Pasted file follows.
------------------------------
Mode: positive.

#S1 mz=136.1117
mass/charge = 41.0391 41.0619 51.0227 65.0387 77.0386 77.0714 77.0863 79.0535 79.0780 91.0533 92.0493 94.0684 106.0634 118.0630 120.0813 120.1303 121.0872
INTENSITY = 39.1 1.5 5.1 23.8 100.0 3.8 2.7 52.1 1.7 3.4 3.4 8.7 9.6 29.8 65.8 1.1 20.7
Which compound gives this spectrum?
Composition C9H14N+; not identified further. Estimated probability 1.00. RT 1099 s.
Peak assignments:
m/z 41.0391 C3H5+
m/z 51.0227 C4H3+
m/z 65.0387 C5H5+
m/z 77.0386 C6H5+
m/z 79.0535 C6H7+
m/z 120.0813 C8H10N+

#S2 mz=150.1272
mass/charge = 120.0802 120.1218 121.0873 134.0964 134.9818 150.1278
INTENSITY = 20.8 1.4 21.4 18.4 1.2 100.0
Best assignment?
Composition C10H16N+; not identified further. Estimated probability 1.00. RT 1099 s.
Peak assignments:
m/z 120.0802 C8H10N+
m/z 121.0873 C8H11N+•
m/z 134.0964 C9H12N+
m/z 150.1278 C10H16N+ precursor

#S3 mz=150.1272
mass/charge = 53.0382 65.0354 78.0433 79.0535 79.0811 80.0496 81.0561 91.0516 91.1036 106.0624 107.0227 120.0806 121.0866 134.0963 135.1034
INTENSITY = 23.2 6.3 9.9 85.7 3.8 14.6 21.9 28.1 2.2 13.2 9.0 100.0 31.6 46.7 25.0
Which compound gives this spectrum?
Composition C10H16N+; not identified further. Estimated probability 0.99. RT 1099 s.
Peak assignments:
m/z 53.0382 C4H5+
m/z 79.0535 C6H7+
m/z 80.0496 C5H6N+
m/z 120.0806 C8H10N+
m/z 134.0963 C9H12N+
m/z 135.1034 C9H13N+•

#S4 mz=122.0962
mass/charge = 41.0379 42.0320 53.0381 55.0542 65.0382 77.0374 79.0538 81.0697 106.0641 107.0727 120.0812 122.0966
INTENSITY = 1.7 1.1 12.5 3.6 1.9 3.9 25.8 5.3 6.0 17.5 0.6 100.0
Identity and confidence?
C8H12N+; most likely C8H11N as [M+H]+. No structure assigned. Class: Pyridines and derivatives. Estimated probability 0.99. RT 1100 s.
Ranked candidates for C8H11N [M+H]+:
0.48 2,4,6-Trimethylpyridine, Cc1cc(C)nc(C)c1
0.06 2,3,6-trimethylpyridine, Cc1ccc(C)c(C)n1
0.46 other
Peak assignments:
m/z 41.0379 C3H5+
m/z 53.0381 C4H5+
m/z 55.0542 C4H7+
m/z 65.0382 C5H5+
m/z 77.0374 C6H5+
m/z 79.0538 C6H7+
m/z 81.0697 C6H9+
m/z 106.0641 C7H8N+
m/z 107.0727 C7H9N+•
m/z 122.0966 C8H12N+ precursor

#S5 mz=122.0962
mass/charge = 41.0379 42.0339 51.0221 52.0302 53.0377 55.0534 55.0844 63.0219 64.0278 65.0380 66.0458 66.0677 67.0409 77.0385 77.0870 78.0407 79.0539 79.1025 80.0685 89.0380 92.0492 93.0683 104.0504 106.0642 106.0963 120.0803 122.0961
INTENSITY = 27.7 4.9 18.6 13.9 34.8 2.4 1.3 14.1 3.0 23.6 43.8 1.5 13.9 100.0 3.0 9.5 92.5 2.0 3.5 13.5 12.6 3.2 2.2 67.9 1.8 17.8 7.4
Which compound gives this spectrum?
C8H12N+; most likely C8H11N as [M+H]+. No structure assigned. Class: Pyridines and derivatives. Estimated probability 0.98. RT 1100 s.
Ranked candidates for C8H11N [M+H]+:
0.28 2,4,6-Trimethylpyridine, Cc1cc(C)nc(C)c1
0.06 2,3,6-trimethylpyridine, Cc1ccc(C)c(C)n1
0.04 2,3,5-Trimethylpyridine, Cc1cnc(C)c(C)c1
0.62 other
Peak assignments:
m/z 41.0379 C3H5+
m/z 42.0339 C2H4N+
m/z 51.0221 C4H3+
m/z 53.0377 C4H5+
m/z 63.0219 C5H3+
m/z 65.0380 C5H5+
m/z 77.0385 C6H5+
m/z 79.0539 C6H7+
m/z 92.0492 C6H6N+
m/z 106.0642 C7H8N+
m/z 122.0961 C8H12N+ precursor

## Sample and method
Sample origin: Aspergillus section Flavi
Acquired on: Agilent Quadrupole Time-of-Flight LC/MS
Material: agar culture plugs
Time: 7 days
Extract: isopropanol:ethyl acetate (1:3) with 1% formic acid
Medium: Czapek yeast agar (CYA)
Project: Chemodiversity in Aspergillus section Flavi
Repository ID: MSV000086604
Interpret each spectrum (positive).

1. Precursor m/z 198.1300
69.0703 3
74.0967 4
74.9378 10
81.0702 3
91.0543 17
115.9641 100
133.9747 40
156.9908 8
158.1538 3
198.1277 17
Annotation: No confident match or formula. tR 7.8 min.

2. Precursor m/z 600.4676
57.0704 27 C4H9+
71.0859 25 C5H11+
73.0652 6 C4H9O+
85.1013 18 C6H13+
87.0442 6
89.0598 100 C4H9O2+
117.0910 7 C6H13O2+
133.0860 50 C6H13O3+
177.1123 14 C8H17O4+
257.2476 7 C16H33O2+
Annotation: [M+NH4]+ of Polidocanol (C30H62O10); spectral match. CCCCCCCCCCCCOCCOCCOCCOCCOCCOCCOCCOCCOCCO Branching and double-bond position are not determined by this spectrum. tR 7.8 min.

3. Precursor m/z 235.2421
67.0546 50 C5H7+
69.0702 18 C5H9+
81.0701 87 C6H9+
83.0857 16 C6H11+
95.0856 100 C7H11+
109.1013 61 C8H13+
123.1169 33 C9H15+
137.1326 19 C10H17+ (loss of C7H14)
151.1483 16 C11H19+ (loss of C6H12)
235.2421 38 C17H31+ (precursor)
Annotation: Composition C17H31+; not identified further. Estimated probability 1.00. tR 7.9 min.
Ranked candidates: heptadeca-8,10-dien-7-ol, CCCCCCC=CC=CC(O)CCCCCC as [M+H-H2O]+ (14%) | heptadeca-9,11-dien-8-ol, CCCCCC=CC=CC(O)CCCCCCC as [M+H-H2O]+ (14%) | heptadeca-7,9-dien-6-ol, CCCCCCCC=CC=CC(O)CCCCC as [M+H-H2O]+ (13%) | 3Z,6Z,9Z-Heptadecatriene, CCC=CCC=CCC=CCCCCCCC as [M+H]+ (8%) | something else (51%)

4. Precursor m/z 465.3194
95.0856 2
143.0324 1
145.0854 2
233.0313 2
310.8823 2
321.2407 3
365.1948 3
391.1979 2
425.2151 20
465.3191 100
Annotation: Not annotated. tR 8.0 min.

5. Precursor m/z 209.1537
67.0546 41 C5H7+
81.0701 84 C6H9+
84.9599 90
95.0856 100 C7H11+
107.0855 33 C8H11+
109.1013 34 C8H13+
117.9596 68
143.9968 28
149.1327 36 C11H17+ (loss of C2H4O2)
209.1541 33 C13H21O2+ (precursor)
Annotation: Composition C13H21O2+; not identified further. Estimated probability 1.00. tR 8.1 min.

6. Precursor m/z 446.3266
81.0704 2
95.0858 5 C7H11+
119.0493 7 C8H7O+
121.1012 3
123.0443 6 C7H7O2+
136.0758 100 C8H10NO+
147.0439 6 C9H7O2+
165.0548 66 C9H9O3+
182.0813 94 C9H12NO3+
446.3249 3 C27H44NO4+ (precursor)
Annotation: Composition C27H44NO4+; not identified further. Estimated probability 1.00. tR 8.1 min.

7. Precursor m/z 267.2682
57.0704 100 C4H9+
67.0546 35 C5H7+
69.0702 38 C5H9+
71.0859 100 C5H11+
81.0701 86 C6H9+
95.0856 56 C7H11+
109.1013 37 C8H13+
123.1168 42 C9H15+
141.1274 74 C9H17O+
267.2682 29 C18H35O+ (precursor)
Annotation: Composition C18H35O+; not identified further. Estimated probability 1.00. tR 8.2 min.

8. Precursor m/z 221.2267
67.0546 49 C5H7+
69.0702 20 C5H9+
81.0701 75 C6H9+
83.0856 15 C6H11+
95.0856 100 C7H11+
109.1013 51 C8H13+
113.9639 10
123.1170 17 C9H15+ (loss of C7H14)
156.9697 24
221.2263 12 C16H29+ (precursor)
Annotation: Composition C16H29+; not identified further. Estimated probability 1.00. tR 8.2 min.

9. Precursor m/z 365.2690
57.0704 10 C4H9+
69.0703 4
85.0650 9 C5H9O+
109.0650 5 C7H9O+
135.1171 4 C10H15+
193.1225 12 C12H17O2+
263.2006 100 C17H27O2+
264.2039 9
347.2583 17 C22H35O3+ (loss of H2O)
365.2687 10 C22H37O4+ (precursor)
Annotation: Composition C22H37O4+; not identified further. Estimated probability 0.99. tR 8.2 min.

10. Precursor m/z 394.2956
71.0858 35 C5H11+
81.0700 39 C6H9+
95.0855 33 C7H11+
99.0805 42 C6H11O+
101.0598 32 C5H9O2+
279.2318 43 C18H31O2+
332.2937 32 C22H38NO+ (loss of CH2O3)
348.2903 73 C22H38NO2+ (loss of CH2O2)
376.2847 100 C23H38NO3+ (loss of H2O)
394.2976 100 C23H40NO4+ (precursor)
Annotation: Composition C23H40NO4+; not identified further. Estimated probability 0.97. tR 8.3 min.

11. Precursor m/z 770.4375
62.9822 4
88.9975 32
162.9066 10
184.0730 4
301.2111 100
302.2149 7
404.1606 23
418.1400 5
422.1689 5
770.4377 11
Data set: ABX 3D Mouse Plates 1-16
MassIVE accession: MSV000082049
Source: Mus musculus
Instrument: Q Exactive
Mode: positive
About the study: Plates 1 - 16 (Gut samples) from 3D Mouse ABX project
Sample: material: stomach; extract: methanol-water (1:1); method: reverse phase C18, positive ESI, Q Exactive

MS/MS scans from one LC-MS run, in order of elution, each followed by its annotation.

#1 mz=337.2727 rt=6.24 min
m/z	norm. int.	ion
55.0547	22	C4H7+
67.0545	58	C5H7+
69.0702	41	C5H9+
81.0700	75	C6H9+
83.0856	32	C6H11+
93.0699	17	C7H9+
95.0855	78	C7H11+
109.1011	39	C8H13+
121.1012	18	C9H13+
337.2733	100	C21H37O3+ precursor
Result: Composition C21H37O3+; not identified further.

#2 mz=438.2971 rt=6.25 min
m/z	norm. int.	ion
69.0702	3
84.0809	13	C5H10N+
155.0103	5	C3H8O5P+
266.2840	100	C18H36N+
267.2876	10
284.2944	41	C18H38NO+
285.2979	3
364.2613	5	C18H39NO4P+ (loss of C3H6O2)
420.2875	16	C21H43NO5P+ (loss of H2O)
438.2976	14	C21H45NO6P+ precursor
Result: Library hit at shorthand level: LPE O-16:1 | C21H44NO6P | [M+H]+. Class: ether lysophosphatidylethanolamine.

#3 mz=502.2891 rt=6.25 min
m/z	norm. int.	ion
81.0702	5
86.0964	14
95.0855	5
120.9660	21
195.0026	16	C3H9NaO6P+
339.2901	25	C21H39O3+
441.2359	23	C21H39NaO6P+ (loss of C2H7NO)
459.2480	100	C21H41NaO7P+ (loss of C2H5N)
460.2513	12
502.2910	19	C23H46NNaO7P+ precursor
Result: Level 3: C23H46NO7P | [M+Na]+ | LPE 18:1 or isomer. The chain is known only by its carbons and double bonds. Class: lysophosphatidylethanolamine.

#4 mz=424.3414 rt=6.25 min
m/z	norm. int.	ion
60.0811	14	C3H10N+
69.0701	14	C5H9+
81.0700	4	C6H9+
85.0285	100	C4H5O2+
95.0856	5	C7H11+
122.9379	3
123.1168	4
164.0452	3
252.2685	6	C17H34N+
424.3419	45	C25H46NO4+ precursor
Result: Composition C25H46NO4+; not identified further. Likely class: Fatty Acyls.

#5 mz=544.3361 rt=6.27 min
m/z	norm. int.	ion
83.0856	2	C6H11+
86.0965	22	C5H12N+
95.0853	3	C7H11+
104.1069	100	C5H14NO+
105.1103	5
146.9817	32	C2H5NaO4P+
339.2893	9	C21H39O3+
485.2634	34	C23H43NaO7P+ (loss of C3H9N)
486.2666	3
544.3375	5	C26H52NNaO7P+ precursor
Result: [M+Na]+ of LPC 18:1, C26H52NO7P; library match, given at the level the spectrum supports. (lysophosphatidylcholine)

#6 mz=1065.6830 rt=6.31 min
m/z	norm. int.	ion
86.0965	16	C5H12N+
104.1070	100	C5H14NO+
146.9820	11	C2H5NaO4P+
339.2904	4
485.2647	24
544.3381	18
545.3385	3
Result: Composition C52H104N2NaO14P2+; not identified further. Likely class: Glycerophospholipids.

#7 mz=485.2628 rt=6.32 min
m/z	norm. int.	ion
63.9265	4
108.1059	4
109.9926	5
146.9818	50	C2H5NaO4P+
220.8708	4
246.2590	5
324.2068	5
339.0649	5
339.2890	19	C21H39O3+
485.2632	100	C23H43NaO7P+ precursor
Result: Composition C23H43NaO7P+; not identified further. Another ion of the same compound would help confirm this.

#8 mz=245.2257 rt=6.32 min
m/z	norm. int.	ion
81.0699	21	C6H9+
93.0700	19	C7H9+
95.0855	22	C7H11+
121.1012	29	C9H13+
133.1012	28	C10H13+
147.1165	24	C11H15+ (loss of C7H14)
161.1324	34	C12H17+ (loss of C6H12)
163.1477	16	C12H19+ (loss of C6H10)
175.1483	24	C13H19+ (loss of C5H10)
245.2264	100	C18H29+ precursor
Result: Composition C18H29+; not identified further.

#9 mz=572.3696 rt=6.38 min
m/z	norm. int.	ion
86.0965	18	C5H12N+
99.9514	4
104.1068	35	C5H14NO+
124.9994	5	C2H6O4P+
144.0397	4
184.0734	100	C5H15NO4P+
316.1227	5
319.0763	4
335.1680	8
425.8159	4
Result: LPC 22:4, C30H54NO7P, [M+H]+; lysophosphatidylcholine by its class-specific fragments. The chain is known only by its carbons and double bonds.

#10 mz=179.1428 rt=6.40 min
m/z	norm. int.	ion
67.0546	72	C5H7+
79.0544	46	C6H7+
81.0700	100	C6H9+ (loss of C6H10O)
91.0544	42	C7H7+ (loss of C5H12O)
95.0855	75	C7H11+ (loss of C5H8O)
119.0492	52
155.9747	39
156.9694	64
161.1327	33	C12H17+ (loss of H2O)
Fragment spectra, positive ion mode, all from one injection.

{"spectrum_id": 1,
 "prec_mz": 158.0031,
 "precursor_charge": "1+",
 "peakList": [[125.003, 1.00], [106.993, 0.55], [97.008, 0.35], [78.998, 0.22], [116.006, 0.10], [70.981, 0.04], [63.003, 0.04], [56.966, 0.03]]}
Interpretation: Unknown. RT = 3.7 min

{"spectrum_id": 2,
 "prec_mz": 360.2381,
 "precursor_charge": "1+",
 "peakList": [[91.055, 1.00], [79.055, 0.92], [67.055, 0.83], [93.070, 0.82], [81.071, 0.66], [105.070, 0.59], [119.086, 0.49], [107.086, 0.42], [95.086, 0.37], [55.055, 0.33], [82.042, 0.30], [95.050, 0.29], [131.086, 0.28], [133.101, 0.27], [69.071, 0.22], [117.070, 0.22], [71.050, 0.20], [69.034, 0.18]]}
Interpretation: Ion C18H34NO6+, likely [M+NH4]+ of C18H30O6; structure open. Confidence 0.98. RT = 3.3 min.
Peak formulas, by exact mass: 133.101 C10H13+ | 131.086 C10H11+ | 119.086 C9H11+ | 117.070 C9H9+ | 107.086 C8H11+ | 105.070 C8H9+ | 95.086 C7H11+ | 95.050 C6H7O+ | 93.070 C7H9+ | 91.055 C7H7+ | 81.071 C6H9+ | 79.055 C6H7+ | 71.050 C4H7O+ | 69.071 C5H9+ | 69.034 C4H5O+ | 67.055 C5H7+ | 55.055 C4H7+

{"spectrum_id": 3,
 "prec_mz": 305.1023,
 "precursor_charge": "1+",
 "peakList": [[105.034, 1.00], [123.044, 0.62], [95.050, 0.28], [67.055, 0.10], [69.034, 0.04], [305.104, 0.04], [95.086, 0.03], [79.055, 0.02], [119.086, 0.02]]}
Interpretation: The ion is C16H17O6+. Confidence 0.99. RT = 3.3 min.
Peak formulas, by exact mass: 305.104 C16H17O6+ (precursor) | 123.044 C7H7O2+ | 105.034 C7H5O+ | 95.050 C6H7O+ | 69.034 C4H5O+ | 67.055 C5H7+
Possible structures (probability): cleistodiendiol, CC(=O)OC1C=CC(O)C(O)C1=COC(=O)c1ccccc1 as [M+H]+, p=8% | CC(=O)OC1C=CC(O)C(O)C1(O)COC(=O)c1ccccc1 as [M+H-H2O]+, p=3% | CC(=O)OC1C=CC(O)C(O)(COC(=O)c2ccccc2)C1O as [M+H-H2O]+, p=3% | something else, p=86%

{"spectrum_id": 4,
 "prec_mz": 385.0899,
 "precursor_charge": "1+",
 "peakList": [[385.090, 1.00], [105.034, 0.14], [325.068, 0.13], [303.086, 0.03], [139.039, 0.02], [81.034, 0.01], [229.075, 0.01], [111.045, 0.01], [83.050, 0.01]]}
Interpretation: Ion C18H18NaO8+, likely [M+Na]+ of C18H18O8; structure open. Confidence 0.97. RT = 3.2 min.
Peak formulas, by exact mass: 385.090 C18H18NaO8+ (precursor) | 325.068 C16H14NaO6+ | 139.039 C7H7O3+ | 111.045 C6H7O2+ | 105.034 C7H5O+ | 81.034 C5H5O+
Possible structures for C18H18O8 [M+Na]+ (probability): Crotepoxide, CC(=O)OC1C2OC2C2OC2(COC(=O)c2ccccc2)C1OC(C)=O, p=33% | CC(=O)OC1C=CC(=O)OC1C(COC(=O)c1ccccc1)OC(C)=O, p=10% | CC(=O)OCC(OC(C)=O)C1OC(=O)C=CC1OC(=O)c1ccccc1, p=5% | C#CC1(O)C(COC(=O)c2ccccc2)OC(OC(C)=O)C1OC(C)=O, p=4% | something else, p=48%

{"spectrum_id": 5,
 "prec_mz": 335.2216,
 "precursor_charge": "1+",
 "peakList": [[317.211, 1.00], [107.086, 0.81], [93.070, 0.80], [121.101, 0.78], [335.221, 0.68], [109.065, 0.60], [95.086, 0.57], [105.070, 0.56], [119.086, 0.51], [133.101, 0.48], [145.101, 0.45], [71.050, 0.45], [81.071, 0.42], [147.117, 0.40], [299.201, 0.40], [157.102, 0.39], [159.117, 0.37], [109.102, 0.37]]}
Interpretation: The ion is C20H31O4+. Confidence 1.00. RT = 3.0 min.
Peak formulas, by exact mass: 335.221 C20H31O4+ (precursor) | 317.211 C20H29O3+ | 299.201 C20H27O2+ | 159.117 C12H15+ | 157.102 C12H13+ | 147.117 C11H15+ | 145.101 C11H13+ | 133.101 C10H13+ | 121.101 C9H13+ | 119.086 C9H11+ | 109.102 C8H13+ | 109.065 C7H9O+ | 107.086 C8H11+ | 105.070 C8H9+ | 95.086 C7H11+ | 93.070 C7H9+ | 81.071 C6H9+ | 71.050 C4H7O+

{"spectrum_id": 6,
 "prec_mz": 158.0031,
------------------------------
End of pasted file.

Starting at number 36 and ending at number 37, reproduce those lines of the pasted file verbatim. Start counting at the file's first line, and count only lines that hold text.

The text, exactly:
#S4 mz=122.0962
mass/charge = 41.0379 42.0320 53.0381 55.0542 65.0382 77.0374 79.0538 81.0697 106.0641 107.0727 120.0812 122.0966